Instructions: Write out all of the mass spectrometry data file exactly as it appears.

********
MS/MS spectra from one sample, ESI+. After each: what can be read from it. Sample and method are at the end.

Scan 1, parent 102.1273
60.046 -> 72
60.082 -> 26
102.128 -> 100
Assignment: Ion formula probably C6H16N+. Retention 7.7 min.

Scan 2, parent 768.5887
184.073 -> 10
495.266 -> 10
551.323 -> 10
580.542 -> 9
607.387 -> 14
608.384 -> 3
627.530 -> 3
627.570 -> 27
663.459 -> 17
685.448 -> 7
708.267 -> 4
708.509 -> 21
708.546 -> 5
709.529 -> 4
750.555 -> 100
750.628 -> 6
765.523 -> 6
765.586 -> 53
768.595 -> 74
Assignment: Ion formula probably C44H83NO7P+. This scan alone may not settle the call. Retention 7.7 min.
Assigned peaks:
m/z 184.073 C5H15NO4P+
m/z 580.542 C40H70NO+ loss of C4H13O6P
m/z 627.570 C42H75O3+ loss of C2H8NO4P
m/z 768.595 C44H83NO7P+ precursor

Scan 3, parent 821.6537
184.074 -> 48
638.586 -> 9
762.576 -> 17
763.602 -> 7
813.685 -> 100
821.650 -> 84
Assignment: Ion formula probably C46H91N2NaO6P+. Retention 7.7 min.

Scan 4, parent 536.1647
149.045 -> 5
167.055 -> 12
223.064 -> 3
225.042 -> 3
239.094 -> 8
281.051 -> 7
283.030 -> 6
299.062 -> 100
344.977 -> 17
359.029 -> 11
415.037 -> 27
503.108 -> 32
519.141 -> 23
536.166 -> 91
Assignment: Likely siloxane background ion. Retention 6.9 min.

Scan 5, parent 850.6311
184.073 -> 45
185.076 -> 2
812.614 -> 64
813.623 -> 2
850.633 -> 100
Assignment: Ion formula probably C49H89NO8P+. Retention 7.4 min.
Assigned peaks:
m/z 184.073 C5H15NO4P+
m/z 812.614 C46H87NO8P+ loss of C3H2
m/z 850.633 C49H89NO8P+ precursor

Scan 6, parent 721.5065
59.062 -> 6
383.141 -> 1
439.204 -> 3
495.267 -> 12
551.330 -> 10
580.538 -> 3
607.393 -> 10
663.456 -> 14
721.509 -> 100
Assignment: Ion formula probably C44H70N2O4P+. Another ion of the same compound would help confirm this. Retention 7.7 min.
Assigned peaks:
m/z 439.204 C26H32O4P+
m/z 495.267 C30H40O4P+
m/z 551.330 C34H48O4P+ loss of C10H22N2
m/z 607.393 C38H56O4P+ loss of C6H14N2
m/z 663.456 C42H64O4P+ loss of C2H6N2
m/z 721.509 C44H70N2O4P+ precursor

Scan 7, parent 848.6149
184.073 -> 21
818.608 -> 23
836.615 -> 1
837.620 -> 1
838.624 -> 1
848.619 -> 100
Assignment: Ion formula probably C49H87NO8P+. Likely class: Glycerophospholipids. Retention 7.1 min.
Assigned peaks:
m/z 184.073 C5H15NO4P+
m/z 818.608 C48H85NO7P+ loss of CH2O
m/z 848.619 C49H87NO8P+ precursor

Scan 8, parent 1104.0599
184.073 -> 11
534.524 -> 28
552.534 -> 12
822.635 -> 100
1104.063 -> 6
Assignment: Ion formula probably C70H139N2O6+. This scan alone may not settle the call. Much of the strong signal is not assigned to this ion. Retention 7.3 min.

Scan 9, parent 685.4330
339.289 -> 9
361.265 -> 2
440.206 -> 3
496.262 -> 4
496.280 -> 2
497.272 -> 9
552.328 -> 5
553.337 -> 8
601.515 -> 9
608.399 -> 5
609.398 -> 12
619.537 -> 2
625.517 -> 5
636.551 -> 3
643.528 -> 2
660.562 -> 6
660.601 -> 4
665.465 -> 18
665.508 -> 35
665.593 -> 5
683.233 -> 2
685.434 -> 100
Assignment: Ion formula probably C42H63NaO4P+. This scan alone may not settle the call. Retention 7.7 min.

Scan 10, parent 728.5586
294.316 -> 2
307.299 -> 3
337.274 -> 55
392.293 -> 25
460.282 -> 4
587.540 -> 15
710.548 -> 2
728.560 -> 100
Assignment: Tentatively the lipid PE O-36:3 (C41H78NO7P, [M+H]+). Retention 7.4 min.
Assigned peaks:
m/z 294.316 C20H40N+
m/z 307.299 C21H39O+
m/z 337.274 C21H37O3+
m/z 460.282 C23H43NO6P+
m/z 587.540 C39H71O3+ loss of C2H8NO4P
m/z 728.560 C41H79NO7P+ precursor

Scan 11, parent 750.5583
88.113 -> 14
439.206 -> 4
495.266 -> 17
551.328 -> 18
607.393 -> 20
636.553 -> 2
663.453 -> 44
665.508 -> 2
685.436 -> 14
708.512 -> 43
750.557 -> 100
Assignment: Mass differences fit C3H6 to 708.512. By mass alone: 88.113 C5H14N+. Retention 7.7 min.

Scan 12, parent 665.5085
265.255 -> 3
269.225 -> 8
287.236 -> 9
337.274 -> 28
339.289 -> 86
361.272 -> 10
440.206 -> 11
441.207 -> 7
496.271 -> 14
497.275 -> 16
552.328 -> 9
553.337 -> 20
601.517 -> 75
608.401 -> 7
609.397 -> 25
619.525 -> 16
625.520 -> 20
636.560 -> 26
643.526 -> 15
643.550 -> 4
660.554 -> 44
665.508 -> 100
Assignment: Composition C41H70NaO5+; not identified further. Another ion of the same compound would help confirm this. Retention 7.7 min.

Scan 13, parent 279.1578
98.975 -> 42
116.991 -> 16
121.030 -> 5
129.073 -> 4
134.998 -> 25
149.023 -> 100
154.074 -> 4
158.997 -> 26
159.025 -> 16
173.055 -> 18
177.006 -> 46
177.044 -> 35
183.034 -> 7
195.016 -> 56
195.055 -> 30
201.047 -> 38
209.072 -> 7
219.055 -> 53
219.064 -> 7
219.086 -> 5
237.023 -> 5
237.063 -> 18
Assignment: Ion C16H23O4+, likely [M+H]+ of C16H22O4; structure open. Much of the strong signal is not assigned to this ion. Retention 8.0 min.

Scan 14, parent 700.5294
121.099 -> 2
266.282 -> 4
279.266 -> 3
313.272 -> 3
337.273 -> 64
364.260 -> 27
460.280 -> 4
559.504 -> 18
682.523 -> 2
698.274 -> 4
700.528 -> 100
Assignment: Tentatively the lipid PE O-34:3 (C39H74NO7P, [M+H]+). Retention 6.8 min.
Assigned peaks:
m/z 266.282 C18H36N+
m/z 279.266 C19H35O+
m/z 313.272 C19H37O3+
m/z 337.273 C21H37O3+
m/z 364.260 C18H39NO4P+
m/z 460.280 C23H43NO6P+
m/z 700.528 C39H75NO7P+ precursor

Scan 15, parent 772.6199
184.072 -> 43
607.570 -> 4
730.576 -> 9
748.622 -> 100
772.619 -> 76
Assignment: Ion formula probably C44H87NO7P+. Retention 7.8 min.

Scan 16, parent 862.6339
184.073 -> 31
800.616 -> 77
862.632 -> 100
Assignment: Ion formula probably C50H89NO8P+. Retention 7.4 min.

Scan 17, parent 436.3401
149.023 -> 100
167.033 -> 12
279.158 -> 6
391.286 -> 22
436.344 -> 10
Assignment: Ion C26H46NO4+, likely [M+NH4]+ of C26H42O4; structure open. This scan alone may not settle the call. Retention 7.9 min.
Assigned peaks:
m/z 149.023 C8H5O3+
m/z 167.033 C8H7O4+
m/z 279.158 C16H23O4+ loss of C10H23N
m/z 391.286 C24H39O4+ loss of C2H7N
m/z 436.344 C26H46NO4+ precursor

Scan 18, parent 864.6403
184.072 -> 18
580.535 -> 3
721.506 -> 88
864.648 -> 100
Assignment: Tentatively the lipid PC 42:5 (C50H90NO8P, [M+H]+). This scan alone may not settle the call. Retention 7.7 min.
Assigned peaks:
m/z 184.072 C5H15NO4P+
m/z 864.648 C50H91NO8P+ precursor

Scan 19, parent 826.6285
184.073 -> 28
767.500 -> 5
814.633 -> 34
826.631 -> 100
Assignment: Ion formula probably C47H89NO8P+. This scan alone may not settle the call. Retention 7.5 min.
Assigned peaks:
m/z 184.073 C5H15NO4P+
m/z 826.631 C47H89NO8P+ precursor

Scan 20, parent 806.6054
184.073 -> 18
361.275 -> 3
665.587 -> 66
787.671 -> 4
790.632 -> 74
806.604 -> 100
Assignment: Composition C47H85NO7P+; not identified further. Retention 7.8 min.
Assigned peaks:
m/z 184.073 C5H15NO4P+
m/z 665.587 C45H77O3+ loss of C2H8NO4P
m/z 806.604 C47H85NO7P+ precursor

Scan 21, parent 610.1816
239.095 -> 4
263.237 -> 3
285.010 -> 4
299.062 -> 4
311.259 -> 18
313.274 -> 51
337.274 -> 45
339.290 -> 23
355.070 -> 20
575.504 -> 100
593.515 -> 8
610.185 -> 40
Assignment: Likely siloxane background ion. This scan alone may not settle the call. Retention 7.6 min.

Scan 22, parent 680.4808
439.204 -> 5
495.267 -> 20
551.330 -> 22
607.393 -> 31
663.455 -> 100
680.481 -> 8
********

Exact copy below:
MS/MS spectra from one sample, ESI+. After each: what can be read from it. Sample and method are at the end.

Scan 1, parent 102.1273
60.046 -> 72
60.082 -> 26
102.128 -> 100
Assignment: Ion formula probably C6H16N+. Retention 7.7 min.

Scan 2, parent 768.5887
184.073 -> 10
495.266 -> 10
551.323 -> 10
580.542 -> 9
607.387 -> 14
608.384 -> 3
627.530 -> 3
627.570 -> 27
663.459 -> 17
685.448 -> 7
708.267 -> 4
708.509 -> 21
708.546 -> 5
709.529 -> 4
750.555 -> 100
750.628 -> 6
765.523 -> 6
765.586 -> 53
768.595 -> 74
Assignment: Ion formula probably C44H83NO7P+. This scan alone may not settle the call. Retention 7.7 min.
Assigned peaks:
m/z 184.073 C5H15NO4P+
m/z 580.542 C40H70NO+ loss of C4H13O6P
m/z 627.570 C42H75O3+ loss of C2H8NO4P
m/z 768.595 C44H83NO7P+ precursor

Scan 3, parent 821.6537
184.074 -> 48
638.586 -> 9
762.576 -> 17
763.602 -> 7
813.685 -> 100
821.650 -> 84
Assignment: Ion formula probably C46H91N2NaO6P+. Retention 7.7 min.

Scan 4, parent 536.1647
149.045 -> 5
167.055 -> 12
223.064 -> 3
225.042 -> 3
239.094 -> 8
281.051 -> 7
283.030 -> 6
299.062 -> 100
344.977 -> 17
359.029 -> 11
415.037 -> 27
503.108 -> 32
519.141 -> 23
536.166 -> 91
Assignment: Likely siloxane background ion. Retention 6.9 min.

Scan 5, parent 850.6311
184.073 -> 45
185.076 -> 2
812.614 -> 64
813.623 -> 2
850.633 -> 100
Assignment: Ion formula probably C49H89NO8P+. Retention 7.4 min.
Assigned peaks:
m/z 184.073 C5H15NO4P+
m/z 812.614 C46H87NO8P+ loss of C3H2
m/z 850.633 C49H89NO8P+ precursor

Scan 6, parent 721.5065
59.062 -> 6
383.141 -> 1
439.204 -> 3
495.267 -> 12
551.330 -> 10
580.538 -> 3
607.393 -> 10
663.456 -> 14
721.509 -> 100
Assignment: Ion formula probably C44H70N2O4P+. Another ion of the same compound would help confirm this. Retention 7.7 min.
Assigned peaks:
m/z 439.204 C26H32O4P+
m/z 495.267 C30H40O4P+
m/z 551.330 C34H48O4P+ loss of C10H22N2
m/z 607.393 C38H56O4P+ loss of C6H14N2
m/z 663.456 C42H64O4P+ loss of C2H6N2
m/z 721.509 C44H70N2O4P+ precursor

Scan 7, parent 848.6149
184.073 -> 21
818.608 -> 23
836.615 -> 1
837.620 -> 1
838.624 -> 1
848.619 -> 100
Assignment: Ion formula probably C49H87NO8P+. Likely class: Glycerophospholipids. Retention 7.1 min.
Assigned peaks:
m/z 184.073 C5H15NO4P+
m/z 818.608 C48H85NO7P+ loss of CH2O
m/z 848.619 C49H87NO8P+ precursor

Scan 8, parent 1104.0599
184.073 -> 11
534.524 -> 28
552.534 -> 12
822.635 -> 100
1104.063 -> 6
Assignment: Ion formula probably C70H139N2O6+. This scan alone may not settle the call. Much of the strong signal is not assigned to this ion. Retention 7.3 min.

Scan 9, parent 685.4330
339.289 -> 9
361.265 -> 2
440.206 -> 3
496.262 -> 4
496.280 -> 2
497.272 -> 9
552.328 -> 5
553.337 -> 8
601.515 -> 9
608.399 -> 5
609.398 -> 12
619.537 -> 2
625.517 -> 5
636.551 -> 3
643.528 -> 2
660.562 -> 6
660.601 -> 4
665.465 -> 18
665.508 -> 35
665.593 -> 5
683.233 -> 2
685.434 -> 100
Assignment: Ion formula probably C42H63NaO4P+. This scan alone may not settle the call. Retention 7.7 min.

Scan 10, parent 728.5586
294.316 -> 2
307.299 -> 3
337.274 -> 55
392.293 -> 25
460.282 -> 4
587.540 -> 15
710.548 -> 2
728.560 -> 100
Assignment: Tentatively the lipid PE O-36:3 (C41H78NO7P, [M+H]+). Retention 7.4 min.
Assigned peaks:
m/z 294.316 C20H40N+
m/z 307.299 C21H39O+
m/z 337.274 C21H37O3+
m/z 460.282 C23H43NO6P+
m/z 587.540 C39H71O3+ loss of C2H8NO4P
m/z 728.560 C41H79NO7P+ precursor

Scan 11, parent 750.5583
88.113 -> 14
439.206 -> 4
495.266 -> 17
551.328 -> 18
607.393 -> 20
636.553 -> 2
663.453 -> 44
665.508 -> 2
685.436 -> 14
708.512 -> 43
750.557 -> 100
Assignment: Mass differences fit C3H6 to 708.512. By mass alone: 88.113 C5H14N+. Retention 7.7 min.

Scan 12, parent 665.5085
265.255 -> 3
269.225 -> 8
287.236 -> 9
337.274 -> 28
339.289 -> 86
361.272 -> 10
440.206 -> 11
441.207 -> 7
496.271 -> 14
497.275 -> 16
552.328 -> 9
553.337 -> 20
601.517 -> 75
608.401 -> 7
609.397 -> 25
619.525 -> 16
625.520 -> 20
636.560 -> 26
643.526 -> 15
643.550 -> 4
660.554 -> 44
665.508 -> 100
Assignment: Composition C41H70NaO5+; not identified further. Another ion of the same compound would help confirm this. Retention 7.7 min.

Scan 13, parent 279.1578
98.975 -> 42
116.991 -> 16
121.030 -> 5
129.073 -> 4
134.998 -> 25
149.023 -> 100
154.074 -> 4
158.997 -> 26
159.025 -> 16
173.055 -> 18
177.006 -> 46
177.044 -> 35
183.034 -> 7
195.016 -> 56
195.055 -> 30
201.047 -> 38
209.072 -> 7
219.055 -> 53
219.064 -> 7
219.086 -> 5
237.023 -> 5
237.063 -> 18
Assignment: Ion C16H23O4+, likely [M+H]+ of C16H22O4; structure open. Much of the strong signal is not assigned to this ion. Retention 8.0 min.

Scan 14, parent 700.5294
121.099 -> 2
266.282 -> 4
279.266 -> 3
313.272 -> 3
337.273 -> 64
364.260 -> 27
460.280 -> 4
559.504 -> 18
682.523 -> 2
698.274 -> 4
700.528 -> 100
Assignment: Tentatively the lipid PE O-34:3 (C39H74NO7P, [M+H]+). Retention 6.8 min.
Assigned peaks:
m/z 266.282 C18H36N+
m/z 279.266 C19H35O+
m/z 313.272 C19H37O3+
m/z 337.273 C21H37O3+
m/z 364.260 C18H39NO4P+
m/z 460.280 C23H43NO6P+
m/z 700.528 C39H75NO7P+ precursor

Scan 15, parent 772.6199
184.072 -> 43
607.570 -> 4
730.576 -> 9
748.622 -> 100
772.619 -> 76
Assignment: Ion formula probably C44H87NO7P+. Retention 7.8 min.

Scan 16, parent 862.6339
184.073 -> 31
800.616 -> 77
862.632 -> 100
Assignment: Ion formula probably C50H89NO8P+. Retention 7.4 min.

Scan 17, parent 436.3401
149.023 -> 100
167.033 -> 12
279.158 -> 6
391.286 -> 22
436.344 -> 10
Assignment: Ion C26H46NO4+, likely [M+NH4]+ of C26H42O4; structure open. This scan alone may not settle the call. Retention 7.9 min.
Assigned peaks:
m/z 149.023 C8H5O3+
m/z 167.033 C8H7O4+
m/z 279.158 C16H23O4+ loss of C10H23N
m/z 391.286 C24H39O4+ loss of C2H7N
m/z 436.344 C26H46NO4+ precursor

Scan 18, parent 864.6403
184.072 -> 18
580.535 -> 3
721.506 -> 88
864.648 -> 100
Assignment: Tentatively the lipid PC 42:5 (C50H90NO8P, [M+H]+). This scan alone may not settle the call. Retention 7.7 min.
Assigned peaks:
m/z 184.072 C5H15NO4P+
m/z 864.648 C50H91NO8P+ precursor

Scan 19, parent 826.6285
184.073 -> 28
767.500 -> 5
814.633 -> 34
826.631 -> 100
Assignment: Ion formula probably C47H89NO8P+. This scan alone may not settle the call. Retention 7.5 min.
Assigned peaks:
m/z 184.073 C5H15NO4P+
m/z 826.631 C47H89NO8P+ precursor

Scan 20, parent 806.6054
184.073 -> 18
361.275 -> 3
665.587 -> 66
787.671 -> 4
790.632 -> 74
806.604 -> 100
Assignment: Composition C47H85NO7P+; not identified further. Retention 7.8 min.
Assigned peaks:
m/z 184.073 C5H15NO4P+
m/z 665.587 C45H77O3+ loss of C2H8NO4P
m/z 806.604 C47H85NO7P+ precursor

Scan 21, parent 610.1816
239.095 -> 4
263.237 -> 3
285.010 -> 4
299.062 -> 4
311.259 -> 18
313.274 -> 51
337.274 -> 45
339.290 -> 23
355.070 -> 20
575.504 -> 100
593.515 -> 8
610.185 -> 40
Assignment: Likely siloxane background ion. This scan alone may not settle the call. Retention 7.6 min.

Scan 22, parent 680.4808
439.204 -> 5
495.267 -> 20
551.330 -> 22
607.393 -> 31
663.455 -> 100
680.481 -> 8